How can this possibly be?

      Your question actually has a face value in excess of it's sarcasm content. How did we get here?

      I'm stating common knowledge but it's worth reflection since it paints a large picture. In the begining there was the file and the file was just a marked off stretch of physically contiguous bytes on a tape or drum. it had no internal structure. Have a directory that associated names with files regions was something you had to implement yourself. The filesystems formalized this to having names, hierarchies, and even non-contiguous allocation tables for blocks.

      Since that time every new file system has tried to codify the notion of metadata. And in this land of babble, the only common durable hiding place for meta data has turned out to be the filename itself.

      Look at HFS for example as a valiant effort in defining meta data like "kind" and "creator", and defining different kinds of forks some of which had uniform storage protocols for resource, so that programs other than the creator could inspect and edit them. And boy what a snarl that has perpertually been. While these still exist, apple has punted and gone to just using file structures and a specially named file (plists) to hold meta data in a quasi XML format.

      And so here we are 30 years later and were still putting suffixes on our files just like back in the days of DEC and Prime and even before.

      And think about perhaps the biggest failure of the Longhorn Debacle. The promise of a revolutionary new filesystem that put meta data and it's inspection first. An entirely relational storage system underneath that only mimmiced the hierachical system for legacy purposes.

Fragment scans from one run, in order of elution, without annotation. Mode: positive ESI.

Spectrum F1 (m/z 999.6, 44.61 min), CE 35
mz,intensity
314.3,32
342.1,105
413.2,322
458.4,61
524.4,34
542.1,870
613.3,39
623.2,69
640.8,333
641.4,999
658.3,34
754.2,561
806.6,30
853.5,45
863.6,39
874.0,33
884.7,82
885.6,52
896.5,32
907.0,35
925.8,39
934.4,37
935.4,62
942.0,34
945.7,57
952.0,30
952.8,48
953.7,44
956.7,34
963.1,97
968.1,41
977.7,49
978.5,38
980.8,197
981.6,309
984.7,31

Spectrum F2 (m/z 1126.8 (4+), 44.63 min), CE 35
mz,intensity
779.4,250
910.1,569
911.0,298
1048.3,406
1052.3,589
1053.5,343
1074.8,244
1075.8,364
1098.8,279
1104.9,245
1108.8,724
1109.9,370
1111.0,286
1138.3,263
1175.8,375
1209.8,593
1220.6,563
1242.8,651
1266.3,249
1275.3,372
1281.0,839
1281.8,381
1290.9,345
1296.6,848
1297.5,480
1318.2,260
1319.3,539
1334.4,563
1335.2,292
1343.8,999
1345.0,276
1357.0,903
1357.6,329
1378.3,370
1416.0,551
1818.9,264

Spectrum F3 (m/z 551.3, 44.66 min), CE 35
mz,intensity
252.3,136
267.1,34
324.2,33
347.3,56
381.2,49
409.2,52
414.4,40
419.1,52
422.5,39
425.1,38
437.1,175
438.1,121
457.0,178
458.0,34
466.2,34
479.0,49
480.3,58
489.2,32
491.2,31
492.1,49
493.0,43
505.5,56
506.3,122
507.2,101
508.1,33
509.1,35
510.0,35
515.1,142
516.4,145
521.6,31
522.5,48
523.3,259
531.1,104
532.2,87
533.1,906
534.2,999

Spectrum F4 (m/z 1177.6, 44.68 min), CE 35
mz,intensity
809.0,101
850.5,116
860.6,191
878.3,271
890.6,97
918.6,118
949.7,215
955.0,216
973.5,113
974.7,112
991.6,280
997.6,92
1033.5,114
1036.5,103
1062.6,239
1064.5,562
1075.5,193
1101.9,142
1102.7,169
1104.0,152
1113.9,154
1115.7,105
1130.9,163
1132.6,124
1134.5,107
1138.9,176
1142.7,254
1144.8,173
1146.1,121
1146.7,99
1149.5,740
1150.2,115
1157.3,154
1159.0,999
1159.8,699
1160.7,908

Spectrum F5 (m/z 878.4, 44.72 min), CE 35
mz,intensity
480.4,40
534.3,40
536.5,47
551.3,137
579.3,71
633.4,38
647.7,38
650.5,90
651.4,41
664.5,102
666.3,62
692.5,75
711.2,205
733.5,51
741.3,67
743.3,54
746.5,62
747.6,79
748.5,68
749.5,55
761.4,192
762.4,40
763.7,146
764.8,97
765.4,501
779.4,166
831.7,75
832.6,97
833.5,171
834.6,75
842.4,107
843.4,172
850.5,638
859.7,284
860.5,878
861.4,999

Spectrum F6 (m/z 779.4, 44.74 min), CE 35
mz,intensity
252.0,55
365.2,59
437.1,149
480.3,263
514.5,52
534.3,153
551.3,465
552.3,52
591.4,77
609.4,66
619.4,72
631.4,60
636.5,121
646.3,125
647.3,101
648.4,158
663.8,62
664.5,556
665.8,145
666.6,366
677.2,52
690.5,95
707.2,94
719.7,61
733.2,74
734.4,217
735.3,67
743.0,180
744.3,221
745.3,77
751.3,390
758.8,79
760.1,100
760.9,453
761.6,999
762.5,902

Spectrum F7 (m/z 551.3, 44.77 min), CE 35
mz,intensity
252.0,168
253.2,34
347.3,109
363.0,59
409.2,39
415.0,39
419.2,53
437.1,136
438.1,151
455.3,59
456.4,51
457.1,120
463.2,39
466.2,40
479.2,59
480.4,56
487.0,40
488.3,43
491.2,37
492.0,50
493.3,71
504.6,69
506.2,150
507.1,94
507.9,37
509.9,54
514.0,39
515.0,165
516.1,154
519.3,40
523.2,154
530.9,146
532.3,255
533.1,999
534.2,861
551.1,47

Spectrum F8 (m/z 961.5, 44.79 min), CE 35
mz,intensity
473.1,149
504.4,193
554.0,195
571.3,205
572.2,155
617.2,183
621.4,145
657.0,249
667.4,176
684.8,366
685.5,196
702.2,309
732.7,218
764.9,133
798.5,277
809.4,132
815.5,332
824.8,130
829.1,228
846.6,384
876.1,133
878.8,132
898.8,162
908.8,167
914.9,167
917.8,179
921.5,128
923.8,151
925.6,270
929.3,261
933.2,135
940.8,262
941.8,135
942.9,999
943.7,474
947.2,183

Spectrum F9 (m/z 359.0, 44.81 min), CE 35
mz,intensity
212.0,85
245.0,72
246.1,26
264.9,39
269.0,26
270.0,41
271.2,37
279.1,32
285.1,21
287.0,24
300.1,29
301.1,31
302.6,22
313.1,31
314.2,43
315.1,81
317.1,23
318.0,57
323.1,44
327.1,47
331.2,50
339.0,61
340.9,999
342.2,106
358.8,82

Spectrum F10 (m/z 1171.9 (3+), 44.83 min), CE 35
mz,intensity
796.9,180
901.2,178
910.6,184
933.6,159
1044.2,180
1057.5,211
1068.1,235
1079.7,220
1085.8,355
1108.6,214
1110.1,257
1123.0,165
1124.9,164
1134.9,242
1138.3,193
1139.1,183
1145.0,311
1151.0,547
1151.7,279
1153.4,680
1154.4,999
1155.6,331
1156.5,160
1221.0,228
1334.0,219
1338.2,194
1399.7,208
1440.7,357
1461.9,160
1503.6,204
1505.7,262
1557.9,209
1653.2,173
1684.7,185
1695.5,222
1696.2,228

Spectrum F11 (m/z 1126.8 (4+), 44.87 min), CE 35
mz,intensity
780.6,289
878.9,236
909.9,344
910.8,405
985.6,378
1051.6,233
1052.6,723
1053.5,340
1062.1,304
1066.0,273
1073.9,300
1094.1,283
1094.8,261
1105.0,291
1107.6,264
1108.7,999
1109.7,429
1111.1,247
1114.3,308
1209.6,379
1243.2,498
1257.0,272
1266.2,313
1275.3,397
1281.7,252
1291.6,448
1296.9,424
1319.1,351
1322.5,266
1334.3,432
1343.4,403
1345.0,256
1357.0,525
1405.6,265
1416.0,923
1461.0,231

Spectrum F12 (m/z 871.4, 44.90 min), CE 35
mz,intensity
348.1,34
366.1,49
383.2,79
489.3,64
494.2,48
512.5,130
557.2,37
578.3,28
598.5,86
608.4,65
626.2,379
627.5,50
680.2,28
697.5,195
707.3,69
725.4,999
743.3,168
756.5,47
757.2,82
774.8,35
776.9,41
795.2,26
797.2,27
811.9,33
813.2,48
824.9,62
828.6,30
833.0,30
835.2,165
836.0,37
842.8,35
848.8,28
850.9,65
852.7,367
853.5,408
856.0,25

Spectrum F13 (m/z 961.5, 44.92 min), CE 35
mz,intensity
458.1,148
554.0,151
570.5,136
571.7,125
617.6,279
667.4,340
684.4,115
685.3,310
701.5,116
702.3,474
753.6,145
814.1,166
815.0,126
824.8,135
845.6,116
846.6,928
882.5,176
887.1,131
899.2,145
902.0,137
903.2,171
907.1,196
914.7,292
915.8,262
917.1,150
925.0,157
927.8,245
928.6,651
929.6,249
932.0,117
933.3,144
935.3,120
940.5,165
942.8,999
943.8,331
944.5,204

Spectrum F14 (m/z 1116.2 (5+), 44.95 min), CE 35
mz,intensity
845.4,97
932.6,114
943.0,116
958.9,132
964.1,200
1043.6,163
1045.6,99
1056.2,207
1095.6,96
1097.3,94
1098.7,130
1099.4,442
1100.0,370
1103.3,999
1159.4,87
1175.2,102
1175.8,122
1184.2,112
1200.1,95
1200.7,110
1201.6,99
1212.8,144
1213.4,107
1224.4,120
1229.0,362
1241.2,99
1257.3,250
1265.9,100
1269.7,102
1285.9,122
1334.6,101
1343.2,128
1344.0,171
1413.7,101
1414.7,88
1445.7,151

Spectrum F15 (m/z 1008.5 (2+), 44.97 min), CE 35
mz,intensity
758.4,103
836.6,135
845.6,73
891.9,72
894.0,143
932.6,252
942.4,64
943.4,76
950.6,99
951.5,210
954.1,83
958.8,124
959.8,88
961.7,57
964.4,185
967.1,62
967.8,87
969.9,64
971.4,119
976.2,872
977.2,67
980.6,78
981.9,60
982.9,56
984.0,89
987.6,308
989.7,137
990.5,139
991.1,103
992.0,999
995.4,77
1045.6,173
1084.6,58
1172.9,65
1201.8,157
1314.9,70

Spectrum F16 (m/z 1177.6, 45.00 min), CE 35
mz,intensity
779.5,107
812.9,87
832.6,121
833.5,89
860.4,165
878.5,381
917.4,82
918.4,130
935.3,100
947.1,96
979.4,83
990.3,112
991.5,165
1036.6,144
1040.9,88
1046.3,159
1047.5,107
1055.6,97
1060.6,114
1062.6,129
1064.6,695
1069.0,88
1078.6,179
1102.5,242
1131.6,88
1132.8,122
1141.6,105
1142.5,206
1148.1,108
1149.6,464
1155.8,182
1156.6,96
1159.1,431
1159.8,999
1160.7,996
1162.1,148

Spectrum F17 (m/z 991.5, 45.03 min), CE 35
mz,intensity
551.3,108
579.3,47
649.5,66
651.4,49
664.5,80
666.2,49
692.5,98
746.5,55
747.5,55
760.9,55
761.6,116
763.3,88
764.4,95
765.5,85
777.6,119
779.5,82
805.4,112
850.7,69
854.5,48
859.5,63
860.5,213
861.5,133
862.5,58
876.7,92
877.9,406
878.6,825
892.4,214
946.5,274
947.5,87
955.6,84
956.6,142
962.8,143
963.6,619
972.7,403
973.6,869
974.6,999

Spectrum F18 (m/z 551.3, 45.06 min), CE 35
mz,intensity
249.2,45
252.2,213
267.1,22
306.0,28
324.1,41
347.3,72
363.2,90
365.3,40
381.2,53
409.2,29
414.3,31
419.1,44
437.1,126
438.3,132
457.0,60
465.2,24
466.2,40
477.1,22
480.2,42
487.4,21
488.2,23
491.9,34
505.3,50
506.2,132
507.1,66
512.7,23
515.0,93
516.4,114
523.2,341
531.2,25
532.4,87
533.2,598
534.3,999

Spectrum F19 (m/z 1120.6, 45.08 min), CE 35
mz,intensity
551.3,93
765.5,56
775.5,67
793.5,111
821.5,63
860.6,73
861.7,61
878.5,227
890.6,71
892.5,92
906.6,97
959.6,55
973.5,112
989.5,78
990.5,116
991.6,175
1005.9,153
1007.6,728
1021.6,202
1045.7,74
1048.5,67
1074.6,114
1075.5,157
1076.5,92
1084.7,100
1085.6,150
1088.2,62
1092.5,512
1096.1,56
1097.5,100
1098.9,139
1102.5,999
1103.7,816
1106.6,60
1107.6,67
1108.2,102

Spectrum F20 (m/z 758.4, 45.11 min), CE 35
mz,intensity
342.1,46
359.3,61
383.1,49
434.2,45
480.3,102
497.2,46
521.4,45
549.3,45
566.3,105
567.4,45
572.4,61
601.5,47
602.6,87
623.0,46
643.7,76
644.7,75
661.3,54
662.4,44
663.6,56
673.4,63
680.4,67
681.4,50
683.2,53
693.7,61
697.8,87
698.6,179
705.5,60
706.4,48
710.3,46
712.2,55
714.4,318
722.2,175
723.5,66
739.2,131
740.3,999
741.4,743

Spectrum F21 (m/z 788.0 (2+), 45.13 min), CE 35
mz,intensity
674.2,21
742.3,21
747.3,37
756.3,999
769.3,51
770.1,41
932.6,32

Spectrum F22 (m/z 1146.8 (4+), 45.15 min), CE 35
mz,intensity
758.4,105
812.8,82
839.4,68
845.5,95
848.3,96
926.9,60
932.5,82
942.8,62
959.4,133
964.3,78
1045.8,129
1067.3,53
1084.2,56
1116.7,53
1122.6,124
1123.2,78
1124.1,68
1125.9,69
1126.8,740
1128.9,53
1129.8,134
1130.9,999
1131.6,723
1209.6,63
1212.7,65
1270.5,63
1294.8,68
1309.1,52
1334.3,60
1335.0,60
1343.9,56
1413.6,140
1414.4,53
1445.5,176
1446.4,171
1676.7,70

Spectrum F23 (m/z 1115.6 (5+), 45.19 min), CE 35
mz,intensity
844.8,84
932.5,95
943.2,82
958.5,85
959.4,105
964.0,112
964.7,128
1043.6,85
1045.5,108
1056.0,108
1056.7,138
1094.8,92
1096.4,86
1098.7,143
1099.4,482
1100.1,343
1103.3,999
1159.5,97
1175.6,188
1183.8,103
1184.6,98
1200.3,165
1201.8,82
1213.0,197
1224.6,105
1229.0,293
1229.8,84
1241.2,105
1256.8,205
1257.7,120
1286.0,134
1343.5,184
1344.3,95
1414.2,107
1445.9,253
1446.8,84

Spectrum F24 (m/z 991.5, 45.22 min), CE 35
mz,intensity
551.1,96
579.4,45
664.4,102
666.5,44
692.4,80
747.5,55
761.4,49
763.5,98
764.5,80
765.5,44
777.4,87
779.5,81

Deleted from Longhorn, promised again for vista, and then gone. Promised for windows 7 then gone.

      It's bizzare. Everyone knows what the problem is. HFS was much maligned precisely because it was more complex than suffixes but it's what we really needed back in 1984. and all the others all made so much sense too.

      Why are suffixes so enduring? How can this be?

      • by colourmyeyes (1028804) on Thursday May 07, 2009 @04:39PM (#27866589)

        Why are suffixes so enduring?

        Because the human using the computer wants a quick way to determine what the file most likely contains.

        • Re: (Score:3, Interesting)

          by goombah99 (560566)

          Well yes. But how hard would it be to have a colum in the either the gui or the command line file list that provided that info right beside the file name. indeed that's what OS9 and all it's predecessors did. Even posix will show you the privledge masks in the listings. And if you wanted a more compact "ls" format then have one called "lse" that faked the file extensions back on to the names from the creator meta data.

          it's not hard or even incompatible with how the user views the files right now. It's

          • by coolsnowmen (695297) on Thursday May 07, 2009 @04:59PM (#27866929)

            my "file" command seems to do a pretty good job. So there are some standards even if they are just because of common practices of using a so-called "magic number" in the file data itself.

          • Re: (Score:3, Insightful)

            by colourmyeyes (1028804)
            You're right about implementation with respect to my "human-readable" comment - in practice it wouldn't be much different if there were a standard and ls could tell me the file type as well (kind of an integration of file and ls... which wouldn't be hard to hack together just to see what it would look like, but I digress).

            But I still think there are situations in which there is no way to get that info - e.g. a list of links on a page, each to a file of a different type. If it says http://example.com/file. [example.com]
            • by andi75 (84413) on Thursday May 07, 2009 @05:33PM (#27867521) Homepage

              > Metadata sufficient to render file extensions obsolete would leave us with http://example.com/file [example.com], with no way to tell what it contains.